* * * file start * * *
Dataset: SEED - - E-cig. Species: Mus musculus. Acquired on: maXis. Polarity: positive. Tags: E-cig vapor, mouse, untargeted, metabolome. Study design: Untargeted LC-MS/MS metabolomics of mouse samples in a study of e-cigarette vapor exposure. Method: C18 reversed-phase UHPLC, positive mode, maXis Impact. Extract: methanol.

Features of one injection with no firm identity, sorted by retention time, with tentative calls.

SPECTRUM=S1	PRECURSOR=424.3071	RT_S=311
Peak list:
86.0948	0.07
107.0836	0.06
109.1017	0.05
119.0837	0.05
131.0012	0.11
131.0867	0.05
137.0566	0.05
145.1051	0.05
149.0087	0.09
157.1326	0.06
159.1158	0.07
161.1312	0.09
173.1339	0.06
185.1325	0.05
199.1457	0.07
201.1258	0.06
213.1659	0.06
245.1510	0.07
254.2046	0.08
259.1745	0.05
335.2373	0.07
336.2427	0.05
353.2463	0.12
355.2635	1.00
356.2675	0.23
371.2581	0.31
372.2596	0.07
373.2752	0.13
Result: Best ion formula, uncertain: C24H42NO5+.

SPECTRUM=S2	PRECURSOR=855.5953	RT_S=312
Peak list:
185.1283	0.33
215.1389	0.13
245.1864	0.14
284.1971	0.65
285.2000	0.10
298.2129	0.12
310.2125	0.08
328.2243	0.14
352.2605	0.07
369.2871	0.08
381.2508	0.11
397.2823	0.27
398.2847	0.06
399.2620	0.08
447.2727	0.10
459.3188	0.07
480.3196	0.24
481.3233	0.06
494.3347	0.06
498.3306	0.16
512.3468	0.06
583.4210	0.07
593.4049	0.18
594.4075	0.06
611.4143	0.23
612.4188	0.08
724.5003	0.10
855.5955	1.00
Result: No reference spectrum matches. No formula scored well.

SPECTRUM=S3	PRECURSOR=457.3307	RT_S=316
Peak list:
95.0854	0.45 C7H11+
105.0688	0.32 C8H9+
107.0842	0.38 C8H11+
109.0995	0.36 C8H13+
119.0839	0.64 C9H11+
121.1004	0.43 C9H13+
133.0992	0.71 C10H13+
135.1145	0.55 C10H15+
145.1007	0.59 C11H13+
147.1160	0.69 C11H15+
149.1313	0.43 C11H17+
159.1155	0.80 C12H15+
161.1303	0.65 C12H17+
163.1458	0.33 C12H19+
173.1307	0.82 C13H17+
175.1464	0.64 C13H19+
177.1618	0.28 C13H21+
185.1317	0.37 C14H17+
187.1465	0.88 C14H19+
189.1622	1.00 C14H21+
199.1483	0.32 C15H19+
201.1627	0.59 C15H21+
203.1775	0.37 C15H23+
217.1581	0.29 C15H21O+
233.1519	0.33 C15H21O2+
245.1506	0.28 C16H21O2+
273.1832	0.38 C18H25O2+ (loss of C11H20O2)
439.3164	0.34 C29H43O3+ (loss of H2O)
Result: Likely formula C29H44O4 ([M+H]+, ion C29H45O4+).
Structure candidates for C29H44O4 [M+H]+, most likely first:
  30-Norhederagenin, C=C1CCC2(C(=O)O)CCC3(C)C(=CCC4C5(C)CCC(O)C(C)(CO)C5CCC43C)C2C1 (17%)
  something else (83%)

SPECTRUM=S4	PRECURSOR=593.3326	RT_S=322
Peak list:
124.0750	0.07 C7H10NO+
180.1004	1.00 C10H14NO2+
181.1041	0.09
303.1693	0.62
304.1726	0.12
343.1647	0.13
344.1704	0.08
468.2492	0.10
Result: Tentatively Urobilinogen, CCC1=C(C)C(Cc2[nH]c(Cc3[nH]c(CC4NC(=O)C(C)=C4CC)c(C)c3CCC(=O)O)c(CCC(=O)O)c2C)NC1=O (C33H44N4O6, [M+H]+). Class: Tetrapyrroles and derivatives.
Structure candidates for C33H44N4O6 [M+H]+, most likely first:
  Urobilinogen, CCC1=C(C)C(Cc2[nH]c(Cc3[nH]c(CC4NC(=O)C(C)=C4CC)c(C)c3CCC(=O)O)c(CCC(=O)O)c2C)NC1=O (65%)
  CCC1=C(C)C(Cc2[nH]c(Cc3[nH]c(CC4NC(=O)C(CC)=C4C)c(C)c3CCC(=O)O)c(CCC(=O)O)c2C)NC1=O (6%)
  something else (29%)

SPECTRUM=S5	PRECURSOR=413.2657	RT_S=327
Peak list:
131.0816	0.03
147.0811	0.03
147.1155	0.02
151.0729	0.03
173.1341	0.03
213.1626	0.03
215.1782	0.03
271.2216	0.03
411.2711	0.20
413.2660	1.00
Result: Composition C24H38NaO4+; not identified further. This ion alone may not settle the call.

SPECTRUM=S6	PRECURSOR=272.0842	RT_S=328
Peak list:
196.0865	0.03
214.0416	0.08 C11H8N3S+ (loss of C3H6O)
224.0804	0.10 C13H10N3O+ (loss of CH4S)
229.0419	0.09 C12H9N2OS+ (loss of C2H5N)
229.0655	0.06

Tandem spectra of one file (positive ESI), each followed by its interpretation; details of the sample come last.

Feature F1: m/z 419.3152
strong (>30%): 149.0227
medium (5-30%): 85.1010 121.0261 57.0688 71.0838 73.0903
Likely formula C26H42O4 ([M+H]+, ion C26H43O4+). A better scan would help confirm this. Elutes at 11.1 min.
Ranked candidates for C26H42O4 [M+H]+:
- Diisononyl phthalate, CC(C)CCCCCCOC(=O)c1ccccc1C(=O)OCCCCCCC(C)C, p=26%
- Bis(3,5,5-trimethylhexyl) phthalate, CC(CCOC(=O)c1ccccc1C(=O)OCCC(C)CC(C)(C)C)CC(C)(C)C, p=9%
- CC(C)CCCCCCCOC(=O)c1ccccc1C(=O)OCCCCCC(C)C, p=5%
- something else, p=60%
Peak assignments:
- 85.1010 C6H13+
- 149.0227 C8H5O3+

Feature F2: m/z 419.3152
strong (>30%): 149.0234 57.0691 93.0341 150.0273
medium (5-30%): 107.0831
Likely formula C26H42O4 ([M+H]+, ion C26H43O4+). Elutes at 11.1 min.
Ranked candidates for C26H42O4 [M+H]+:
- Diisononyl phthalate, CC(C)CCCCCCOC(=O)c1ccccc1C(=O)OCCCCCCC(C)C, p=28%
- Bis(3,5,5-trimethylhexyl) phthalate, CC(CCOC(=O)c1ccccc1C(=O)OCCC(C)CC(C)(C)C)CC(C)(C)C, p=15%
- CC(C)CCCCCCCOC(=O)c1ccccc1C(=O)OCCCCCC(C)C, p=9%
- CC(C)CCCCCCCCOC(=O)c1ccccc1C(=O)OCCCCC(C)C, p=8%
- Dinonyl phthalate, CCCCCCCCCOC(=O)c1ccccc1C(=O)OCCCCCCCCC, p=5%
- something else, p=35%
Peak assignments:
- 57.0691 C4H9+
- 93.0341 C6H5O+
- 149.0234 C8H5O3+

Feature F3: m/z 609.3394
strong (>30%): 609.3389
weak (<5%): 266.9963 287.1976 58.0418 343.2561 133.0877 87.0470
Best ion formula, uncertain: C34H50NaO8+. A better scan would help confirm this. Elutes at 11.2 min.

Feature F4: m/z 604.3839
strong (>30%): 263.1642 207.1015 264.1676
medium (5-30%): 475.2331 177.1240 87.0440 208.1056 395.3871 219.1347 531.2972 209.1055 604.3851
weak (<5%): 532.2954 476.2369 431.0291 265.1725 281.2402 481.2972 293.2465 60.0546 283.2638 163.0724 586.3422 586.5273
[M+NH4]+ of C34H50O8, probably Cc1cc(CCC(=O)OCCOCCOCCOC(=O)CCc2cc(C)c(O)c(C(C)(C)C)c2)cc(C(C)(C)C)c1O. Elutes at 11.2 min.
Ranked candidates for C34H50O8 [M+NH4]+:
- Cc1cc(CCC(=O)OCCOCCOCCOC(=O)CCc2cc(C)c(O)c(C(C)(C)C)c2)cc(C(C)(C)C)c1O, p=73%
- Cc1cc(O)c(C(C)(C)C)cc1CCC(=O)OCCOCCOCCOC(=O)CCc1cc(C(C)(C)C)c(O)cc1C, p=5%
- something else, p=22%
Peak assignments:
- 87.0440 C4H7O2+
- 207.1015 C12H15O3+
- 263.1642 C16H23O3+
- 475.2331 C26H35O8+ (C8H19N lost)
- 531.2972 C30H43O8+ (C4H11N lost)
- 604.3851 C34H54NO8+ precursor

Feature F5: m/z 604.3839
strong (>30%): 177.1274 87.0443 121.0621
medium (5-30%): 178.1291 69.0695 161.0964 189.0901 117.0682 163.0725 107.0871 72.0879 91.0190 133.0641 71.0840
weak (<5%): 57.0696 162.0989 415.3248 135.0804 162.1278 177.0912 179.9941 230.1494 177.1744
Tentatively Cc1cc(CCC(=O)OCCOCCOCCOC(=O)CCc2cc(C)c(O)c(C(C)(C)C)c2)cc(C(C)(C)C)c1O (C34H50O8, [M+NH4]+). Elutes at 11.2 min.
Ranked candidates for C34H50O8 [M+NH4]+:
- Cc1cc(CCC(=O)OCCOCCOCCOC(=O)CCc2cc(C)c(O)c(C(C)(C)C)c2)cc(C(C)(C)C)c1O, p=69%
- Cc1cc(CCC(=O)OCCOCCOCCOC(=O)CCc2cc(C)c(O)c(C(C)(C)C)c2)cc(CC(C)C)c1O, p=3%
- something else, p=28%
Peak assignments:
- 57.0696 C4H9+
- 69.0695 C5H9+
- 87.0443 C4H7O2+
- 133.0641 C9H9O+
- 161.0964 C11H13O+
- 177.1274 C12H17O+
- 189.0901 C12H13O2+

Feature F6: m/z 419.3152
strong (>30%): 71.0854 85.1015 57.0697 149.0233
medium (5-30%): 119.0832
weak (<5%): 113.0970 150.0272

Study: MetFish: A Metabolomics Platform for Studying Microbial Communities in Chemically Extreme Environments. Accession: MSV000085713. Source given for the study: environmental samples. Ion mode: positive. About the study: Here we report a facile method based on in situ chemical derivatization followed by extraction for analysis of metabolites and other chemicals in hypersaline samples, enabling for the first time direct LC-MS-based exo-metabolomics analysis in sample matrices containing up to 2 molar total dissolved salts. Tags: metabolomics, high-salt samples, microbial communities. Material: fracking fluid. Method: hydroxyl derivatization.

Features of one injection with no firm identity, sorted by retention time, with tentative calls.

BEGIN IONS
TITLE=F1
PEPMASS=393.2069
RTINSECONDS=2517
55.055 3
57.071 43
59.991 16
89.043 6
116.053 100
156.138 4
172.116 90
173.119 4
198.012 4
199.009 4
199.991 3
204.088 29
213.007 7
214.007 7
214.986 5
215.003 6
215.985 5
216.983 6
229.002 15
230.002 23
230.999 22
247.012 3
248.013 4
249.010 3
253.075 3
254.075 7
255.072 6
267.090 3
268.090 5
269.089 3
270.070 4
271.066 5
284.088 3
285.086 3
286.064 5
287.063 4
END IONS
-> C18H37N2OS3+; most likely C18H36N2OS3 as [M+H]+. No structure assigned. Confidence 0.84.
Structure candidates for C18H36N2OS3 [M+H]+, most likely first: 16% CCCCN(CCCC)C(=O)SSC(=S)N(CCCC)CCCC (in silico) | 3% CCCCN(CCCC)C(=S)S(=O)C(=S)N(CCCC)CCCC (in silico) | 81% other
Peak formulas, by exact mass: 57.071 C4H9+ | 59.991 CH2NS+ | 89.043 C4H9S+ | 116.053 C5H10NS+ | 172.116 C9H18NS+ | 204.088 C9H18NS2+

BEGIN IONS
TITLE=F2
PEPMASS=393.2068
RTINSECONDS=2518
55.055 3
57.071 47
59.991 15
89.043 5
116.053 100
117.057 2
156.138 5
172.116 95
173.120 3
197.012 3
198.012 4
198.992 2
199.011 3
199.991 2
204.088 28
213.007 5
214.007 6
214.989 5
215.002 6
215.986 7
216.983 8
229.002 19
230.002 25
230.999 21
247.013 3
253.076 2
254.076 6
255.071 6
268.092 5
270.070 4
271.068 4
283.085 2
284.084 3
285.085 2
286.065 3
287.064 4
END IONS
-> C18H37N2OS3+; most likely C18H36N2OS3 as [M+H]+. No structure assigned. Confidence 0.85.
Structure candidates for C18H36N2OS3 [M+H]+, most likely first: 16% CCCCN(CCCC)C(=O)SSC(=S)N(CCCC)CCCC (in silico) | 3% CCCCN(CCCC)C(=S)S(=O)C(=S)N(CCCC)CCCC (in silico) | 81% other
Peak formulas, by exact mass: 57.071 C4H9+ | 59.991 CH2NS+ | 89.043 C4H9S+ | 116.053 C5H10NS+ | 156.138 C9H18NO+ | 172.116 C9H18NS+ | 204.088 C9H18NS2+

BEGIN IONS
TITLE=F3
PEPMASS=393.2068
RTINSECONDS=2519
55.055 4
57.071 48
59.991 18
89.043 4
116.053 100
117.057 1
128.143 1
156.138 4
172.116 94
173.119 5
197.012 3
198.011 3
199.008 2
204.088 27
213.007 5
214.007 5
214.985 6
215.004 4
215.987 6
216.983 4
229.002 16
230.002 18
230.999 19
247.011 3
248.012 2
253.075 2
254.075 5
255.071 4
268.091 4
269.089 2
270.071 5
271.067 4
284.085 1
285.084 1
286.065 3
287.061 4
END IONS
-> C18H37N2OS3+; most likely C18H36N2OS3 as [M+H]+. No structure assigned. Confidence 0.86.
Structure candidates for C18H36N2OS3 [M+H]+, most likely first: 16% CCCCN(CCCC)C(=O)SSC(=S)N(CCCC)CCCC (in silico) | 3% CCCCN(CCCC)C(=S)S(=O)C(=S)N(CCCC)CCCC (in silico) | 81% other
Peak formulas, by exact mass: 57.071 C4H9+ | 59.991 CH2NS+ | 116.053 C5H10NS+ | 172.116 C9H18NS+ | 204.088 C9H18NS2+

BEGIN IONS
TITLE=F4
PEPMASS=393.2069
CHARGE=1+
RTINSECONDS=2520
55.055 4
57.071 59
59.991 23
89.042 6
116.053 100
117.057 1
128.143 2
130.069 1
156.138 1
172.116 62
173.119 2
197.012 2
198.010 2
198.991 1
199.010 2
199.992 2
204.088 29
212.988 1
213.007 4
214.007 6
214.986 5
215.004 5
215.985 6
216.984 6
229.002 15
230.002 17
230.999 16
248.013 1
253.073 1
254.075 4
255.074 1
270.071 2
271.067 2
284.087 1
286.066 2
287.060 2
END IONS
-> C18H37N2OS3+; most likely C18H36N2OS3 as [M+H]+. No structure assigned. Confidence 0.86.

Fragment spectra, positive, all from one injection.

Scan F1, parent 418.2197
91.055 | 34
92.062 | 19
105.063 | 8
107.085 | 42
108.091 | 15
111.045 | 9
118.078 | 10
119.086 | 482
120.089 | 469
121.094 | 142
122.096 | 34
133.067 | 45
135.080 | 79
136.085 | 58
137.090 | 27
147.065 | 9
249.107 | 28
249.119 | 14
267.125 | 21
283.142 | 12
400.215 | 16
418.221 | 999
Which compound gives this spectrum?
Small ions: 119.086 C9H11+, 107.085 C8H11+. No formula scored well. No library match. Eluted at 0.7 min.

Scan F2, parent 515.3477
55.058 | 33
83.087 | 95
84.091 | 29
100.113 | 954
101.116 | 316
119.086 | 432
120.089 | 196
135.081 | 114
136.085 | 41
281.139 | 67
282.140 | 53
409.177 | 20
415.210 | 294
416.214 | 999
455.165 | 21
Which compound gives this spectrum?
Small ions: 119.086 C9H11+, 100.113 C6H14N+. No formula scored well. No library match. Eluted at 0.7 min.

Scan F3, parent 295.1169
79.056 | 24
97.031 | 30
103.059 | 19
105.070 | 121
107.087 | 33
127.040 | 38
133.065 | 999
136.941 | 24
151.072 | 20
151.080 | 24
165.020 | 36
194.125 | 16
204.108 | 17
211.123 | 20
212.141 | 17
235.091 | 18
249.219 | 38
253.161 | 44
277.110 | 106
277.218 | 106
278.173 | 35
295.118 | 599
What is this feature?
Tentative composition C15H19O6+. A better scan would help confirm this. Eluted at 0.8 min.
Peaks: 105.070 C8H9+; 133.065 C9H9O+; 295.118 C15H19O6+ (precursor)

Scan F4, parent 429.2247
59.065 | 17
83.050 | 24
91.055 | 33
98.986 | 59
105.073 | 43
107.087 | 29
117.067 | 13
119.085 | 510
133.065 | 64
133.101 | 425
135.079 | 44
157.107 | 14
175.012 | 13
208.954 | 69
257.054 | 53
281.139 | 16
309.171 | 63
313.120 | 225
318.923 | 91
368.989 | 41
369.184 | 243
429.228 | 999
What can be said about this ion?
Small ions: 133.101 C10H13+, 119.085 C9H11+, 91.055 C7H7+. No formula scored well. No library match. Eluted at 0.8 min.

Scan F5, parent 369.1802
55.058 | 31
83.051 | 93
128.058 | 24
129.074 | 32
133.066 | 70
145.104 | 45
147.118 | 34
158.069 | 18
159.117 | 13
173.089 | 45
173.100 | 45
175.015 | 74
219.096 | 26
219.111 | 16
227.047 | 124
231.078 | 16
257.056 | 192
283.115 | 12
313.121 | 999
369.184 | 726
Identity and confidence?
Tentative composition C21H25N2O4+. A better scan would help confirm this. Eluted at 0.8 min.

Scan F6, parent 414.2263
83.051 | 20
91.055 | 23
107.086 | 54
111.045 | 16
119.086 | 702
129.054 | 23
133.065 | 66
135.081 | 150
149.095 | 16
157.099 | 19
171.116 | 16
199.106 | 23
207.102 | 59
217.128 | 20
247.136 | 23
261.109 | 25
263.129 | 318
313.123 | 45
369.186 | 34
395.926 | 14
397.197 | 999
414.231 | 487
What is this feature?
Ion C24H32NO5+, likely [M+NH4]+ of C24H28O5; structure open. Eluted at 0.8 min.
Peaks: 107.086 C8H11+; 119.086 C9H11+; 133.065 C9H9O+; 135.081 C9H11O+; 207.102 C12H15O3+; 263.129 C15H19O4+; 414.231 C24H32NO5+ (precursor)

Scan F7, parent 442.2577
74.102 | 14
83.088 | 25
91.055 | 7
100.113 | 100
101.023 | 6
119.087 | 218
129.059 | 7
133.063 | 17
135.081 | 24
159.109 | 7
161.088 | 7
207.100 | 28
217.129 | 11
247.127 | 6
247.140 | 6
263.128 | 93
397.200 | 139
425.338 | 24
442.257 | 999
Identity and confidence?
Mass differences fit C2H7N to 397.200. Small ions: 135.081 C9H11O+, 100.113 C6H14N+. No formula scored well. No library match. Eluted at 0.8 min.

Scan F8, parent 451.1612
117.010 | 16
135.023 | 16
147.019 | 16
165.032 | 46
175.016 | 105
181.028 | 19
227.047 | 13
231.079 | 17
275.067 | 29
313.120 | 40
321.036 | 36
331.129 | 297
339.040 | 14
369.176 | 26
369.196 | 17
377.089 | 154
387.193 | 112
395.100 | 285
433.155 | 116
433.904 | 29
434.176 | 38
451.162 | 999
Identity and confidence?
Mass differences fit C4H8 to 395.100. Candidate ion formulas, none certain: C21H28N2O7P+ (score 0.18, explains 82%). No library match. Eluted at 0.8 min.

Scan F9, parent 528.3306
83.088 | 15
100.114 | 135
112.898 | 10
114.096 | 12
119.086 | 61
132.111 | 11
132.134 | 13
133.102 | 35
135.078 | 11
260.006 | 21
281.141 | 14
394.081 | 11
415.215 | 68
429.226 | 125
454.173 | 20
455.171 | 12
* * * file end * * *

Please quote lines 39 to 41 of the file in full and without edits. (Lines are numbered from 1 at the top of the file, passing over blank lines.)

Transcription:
284.1971	0.65
285.2000	0.10
298.2129	0.12